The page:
Courtesy of Forbes.com | By Jeena Cho | Originally Posted 06.14.2016 | Published 10.03.2017

Physicians have a unique insight into death and dying. I sat down with Dr. Crystal Moore, MD/Ph.D., to learn her perspective. Even though many physicians work with patients who are facing death, I really appreciated her perspective. She has seen first-hand patients who struggled with their own mortality and she’s also seen the aftermath of death, performing autopsy. Additionally, she has struggled with the death of her family members, her sister, her mother and her grandmother. She is a practicing physician with a specialty of anatomic and clinical pathology. She knows death firsthand—she has seen it, felt it, smelled it, dissected it.

Here’s what she knows about death and dying.

Jeena Cho: Could you share any personal experiences you’ve had with death and dying and how that’s shaped your view of end of life?

Dr. Crystal Moore: From a personal perspective, my only sibling died miserable, suffering death from ovarian cancer at the age of 43. She absolutely refused the care and relief that hospice could have provided her. As such she suffered long and died hard. And we as a family suffered along with her, watching agony. It was awful.

My mother recurred with breast cancer (she was a 15-year survivor) during the stress of my sister’s illness. She died a short two years after my sister. But my mother choose hospice care. This death was still hard on the family but at least we had the comfort, reassurance, medical aid and acceptance that hospice care provided.

My 94-year-old grandmother just died and was buried last Wednesday. Initially, my aunt refused the hospice care that my grandmother obviously needed. In the end, she relented and my grandmother had a peaceful death after a brief illness. Up until about three weeks before she died she was still living alone, driving and caring for herself. I feel she had a most ideal death after a long, healthy life.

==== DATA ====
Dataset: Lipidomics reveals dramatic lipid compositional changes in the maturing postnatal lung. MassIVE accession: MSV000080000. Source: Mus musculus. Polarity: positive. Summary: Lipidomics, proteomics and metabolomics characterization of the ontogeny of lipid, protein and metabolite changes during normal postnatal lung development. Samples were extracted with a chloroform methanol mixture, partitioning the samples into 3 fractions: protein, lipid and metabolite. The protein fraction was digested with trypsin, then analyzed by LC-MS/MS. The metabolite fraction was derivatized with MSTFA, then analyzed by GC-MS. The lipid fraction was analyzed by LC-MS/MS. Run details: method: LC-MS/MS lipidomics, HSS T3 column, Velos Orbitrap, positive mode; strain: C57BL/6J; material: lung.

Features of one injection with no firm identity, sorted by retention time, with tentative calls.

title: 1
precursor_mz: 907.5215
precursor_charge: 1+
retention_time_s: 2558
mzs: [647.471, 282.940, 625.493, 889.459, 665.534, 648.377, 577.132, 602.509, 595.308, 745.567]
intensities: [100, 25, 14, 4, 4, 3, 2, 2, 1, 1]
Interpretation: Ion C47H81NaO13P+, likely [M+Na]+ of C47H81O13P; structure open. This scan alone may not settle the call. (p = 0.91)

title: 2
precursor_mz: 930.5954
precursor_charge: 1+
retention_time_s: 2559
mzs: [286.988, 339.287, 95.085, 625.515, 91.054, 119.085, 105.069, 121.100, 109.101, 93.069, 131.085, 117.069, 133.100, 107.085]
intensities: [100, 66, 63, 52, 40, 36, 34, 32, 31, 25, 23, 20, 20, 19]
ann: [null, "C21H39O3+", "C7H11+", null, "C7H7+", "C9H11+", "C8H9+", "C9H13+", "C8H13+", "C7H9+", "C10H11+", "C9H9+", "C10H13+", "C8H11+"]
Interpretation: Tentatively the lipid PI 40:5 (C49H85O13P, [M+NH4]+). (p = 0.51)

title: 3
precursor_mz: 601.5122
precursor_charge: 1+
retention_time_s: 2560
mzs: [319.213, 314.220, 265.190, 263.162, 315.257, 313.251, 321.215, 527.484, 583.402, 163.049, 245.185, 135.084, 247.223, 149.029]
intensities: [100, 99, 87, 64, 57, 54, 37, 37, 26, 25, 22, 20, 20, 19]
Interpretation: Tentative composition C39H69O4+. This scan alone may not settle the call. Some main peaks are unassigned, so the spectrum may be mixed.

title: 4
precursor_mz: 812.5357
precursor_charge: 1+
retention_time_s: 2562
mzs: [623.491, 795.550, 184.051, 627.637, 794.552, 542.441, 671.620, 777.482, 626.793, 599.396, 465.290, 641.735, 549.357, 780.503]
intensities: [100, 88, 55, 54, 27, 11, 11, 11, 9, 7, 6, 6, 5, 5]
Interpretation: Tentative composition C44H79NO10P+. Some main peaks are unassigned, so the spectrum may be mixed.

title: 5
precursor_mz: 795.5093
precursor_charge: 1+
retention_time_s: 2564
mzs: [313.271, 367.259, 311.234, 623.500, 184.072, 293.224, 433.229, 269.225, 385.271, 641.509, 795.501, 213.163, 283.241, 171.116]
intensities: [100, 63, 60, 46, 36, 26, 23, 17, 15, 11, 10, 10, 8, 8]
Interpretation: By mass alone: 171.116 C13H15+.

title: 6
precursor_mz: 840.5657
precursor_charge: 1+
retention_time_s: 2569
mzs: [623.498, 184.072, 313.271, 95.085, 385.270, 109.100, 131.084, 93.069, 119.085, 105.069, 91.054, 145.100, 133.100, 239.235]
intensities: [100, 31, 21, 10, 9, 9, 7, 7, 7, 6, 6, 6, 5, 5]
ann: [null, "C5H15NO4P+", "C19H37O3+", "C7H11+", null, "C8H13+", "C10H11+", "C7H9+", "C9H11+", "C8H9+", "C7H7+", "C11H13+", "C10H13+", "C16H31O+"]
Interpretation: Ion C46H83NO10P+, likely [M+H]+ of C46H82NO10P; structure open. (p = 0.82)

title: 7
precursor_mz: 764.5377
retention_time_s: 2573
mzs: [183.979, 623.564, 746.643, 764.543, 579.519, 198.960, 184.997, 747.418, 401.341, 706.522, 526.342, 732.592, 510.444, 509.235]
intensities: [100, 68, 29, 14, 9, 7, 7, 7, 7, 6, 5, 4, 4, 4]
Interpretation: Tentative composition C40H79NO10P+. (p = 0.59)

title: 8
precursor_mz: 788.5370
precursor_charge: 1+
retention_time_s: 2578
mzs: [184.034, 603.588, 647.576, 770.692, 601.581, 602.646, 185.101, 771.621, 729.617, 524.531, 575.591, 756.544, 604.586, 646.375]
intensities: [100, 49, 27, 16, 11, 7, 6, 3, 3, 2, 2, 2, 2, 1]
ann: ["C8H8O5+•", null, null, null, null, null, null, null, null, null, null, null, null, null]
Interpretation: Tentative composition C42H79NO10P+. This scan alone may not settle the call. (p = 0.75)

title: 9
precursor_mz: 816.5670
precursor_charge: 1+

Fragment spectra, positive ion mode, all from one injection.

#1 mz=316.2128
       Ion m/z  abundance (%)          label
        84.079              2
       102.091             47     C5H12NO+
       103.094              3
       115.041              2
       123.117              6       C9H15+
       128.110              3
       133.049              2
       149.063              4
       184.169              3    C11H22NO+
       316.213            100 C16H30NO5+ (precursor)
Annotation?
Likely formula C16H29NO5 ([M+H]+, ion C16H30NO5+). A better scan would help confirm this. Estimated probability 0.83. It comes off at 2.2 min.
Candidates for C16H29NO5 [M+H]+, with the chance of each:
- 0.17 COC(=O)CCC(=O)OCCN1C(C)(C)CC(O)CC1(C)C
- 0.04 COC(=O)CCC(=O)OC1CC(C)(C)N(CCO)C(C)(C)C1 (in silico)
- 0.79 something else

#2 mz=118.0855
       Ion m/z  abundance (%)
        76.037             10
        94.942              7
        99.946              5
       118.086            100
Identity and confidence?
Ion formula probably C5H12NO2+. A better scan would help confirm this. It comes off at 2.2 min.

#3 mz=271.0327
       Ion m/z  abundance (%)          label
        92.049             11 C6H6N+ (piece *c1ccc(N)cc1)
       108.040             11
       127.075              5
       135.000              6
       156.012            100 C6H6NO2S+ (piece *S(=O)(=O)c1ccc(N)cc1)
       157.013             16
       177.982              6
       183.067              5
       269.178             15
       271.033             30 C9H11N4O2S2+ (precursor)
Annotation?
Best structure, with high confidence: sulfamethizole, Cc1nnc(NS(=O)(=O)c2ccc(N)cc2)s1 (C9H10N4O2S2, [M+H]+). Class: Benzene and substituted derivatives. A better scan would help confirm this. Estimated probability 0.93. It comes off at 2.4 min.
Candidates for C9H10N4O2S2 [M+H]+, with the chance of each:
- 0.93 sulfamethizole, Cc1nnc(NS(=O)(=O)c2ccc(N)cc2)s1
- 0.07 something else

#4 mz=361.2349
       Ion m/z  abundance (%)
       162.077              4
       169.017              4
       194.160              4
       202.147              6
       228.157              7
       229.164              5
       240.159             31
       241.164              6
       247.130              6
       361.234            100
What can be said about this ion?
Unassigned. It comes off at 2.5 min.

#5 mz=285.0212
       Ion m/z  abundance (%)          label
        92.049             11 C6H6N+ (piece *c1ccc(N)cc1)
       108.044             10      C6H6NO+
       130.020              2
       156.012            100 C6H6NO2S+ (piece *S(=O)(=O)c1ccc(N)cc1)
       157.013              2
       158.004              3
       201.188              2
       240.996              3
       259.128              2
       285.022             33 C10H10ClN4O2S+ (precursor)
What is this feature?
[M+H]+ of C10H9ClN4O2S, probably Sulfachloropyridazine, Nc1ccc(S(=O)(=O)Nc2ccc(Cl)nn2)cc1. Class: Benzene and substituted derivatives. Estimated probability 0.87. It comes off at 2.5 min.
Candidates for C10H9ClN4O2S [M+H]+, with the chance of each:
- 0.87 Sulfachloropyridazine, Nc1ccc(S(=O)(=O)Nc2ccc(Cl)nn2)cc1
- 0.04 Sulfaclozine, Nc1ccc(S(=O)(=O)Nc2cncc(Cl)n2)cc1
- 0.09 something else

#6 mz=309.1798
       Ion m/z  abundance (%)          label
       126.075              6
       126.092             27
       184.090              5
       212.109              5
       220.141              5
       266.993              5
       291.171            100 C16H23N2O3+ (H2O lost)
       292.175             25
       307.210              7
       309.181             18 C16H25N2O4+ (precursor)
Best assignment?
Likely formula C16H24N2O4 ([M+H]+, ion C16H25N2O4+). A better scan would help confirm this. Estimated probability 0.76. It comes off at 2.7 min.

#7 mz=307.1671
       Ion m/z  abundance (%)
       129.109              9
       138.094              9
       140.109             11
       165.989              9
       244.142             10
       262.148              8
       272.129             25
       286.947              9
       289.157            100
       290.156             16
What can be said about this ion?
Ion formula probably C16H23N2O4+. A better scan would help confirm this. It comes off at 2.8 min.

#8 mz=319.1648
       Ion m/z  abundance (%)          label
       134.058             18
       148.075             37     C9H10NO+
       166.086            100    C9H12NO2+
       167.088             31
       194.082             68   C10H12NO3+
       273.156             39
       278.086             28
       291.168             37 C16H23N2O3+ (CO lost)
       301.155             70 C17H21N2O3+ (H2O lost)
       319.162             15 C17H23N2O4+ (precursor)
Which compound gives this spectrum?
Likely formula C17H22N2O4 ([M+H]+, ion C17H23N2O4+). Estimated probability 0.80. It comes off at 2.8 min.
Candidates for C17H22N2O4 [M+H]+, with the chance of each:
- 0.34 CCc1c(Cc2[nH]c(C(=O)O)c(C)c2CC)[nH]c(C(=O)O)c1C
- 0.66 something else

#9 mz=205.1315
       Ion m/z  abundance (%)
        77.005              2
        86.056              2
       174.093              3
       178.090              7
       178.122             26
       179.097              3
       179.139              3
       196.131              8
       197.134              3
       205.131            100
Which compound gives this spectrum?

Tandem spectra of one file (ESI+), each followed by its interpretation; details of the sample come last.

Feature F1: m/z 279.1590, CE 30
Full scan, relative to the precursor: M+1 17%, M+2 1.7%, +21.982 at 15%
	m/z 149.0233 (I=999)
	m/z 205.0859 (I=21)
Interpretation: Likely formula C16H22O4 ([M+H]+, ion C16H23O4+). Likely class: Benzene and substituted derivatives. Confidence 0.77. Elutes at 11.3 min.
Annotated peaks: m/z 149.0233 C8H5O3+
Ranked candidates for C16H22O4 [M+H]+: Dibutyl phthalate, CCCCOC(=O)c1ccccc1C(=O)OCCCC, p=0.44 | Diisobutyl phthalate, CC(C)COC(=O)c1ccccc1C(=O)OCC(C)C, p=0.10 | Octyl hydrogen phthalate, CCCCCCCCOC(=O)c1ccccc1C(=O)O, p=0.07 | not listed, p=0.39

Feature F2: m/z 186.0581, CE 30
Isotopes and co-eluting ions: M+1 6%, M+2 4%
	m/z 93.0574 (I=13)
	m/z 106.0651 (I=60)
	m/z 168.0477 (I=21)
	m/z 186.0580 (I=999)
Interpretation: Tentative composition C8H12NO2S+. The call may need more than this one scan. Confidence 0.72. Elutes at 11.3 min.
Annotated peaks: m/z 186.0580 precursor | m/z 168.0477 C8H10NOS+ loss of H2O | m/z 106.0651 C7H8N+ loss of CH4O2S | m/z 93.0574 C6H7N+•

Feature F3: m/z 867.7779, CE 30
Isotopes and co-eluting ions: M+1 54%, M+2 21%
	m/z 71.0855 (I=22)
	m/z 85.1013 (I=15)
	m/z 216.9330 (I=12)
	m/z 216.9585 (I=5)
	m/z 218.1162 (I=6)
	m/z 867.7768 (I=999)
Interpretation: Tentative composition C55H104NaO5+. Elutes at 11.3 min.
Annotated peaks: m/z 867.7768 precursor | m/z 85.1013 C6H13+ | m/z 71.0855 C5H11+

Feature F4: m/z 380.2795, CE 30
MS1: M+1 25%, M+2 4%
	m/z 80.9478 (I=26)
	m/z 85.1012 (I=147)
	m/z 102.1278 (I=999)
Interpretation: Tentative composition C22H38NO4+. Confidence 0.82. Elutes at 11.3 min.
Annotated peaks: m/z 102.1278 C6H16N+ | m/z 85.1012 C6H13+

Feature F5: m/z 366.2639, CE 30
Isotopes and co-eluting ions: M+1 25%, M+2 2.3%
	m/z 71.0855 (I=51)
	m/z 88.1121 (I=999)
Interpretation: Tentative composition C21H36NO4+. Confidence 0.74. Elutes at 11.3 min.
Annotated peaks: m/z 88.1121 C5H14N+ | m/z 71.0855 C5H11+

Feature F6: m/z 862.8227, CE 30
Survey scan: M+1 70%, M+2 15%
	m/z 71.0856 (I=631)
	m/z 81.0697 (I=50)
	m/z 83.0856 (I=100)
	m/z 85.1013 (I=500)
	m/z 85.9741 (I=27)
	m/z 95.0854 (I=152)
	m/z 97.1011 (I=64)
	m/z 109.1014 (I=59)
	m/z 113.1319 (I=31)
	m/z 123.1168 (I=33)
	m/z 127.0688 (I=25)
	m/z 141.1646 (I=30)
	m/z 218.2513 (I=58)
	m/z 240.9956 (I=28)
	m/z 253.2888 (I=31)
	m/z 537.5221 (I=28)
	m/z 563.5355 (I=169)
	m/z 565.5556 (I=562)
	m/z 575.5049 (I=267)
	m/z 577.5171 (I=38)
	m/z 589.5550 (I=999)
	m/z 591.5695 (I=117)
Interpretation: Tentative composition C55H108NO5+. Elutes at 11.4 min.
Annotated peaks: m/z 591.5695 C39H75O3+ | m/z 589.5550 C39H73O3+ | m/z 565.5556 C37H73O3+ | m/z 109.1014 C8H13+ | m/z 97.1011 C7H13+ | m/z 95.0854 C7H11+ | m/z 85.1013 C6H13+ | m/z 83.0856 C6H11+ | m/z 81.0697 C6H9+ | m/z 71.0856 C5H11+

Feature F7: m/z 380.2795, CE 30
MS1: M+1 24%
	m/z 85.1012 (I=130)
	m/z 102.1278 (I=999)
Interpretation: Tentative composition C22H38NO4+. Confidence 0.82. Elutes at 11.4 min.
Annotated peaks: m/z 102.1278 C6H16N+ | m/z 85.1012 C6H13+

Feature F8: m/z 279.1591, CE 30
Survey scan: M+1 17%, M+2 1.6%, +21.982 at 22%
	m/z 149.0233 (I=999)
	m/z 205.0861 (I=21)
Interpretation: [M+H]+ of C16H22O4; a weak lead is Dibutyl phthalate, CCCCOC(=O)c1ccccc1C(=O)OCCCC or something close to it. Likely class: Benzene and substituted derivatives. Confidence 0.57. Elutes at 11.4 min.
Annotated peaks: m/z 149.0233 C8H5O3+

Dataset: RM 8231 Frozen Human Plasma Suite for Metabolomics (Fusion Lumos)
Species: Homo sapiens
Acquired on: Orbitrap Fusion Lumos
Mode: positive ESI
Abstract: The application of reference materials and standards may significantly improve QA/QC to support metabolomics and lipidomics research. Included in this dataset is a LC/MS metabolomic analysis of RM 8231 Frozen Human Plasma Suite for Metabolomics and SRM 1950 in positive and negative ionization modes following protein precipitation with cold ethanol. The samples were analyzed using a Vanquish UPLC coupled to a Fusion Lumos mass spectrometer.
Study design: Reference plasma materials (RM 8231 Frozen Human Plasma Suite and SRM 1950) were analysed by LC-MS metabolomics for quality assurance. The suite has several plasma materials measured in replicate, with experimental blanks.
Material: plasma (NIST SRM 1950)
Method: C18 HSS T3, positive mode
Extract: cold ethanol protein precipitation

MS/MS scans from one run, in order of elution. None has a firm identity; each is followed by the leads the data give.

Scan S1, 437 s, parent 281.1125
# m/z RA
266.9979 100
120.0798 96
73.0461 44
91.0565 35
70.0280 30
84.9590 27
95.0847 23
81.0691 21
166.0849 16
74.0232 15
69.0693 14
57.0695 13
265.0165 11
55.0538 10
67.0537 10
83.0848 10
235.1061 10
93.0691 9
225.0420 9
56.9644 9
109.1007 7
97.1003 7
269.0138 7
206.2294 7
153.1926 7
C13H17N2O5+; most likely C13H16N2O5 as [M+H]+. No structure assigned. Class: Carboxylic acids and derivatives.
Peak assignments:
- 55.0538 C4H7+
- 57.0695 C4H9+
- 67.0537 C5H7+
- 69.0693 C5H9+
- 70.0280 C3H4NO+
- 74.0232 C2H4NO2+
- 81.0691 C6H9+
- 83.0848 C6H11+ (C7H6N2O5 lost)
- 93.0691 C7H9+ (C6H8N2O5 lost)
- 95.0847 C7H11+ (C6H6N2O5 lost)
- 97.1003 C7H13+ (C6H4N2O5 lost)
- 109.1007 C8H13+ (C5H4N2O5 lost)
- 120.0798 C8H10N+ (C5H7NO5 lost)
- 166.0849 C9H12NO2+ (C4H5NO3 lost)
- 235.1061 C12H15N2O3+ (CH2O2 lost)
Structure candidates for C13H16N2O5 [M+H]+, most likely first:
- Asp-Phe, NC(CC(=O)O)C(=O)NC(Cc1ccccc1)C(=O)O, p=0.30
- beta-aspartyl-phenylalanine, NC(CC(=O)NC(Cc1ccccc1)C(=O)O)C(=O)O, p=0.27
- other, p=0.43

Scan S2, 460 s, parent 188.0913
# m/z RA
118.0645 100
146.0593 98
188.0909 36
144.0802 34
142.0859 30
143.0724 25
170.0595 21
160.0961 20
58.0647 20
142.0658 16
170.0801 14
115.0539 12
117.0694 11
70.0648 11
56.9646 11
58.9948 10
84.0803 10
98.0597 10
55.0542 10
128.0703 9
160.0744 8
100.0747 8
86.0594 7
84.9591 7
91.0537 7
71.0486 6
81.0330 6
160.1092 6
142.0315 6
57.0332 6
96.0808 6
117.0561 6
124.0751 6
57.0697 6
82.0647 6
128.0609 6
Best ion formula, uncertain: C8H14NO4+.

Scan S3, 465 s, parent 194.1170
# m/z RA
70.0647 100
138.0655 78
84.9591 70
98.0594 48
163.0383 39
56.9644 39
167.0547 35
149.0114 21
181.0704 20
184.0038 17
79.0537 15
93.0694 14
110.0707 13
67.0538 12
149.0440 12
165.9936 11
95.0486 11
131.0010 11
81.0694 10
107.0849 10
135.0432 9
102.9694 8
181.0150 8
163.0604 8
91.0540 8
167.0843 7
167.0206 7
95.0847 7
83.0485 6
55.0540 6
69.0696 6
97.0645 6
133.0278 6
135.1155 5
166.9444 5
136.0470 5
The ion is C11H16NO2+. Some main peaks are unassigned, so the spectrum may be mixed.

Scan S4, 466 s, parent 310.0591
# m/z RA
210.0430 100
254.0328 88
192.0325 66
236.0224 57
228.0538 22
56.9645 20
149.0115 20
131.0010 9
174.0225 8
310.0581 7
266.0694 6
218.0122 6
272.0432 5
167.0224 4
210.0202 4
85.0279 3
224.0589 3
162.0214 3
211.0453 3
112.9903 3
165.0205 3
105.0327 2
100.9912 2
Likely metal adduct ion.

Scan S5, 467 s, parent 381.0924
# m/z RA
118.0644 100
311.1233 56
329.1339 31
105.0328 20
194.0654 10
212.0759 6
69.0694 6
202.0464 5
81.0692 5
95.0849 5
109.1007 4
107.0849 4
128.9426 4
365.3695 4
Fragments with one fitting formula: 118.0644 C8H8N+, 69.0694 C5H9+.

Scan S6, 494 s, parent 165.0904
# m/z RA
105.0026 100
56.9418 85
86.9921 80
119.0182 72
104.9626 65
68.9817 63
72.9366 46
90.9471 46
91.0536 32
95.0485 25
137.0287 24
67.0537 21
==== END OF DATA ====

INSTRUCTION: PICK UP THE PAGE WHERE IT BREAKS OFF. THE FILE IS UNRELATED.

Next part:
Cho: What has your experience been with patients that are facing death?

Moore: As a physician, I have seen many untimely deaths. The hospital is filled with people who always thought it would be someone else. I have seen people weep and wail. Watched them sit vigil over loved ones who slip away from their grasp.

There are lingering deaths and shocking, sudden deaths. Reactions are varied based on relationship, temperaments, and family dynamics.

Cho: Tell me about your experience working as a medical examiner.

Moore: I have served as a medical examiner and seen sudden, shocking, violent deaths, lives stolen by murders, suicides from people succumbing to the problems they feel they can no longer face, accidental deaths that rip loved ones from the family unit. I’ve even seen a body of an individual executed by the state in the prime of his life, for what crime I do not know.

 

Jeena leads workshops on mindfulness, and meditation. She’s the co-author of The Anxious Lawyer. Get practical mindfulness tips delivered to your Inbox. Twitter: @jeena_cho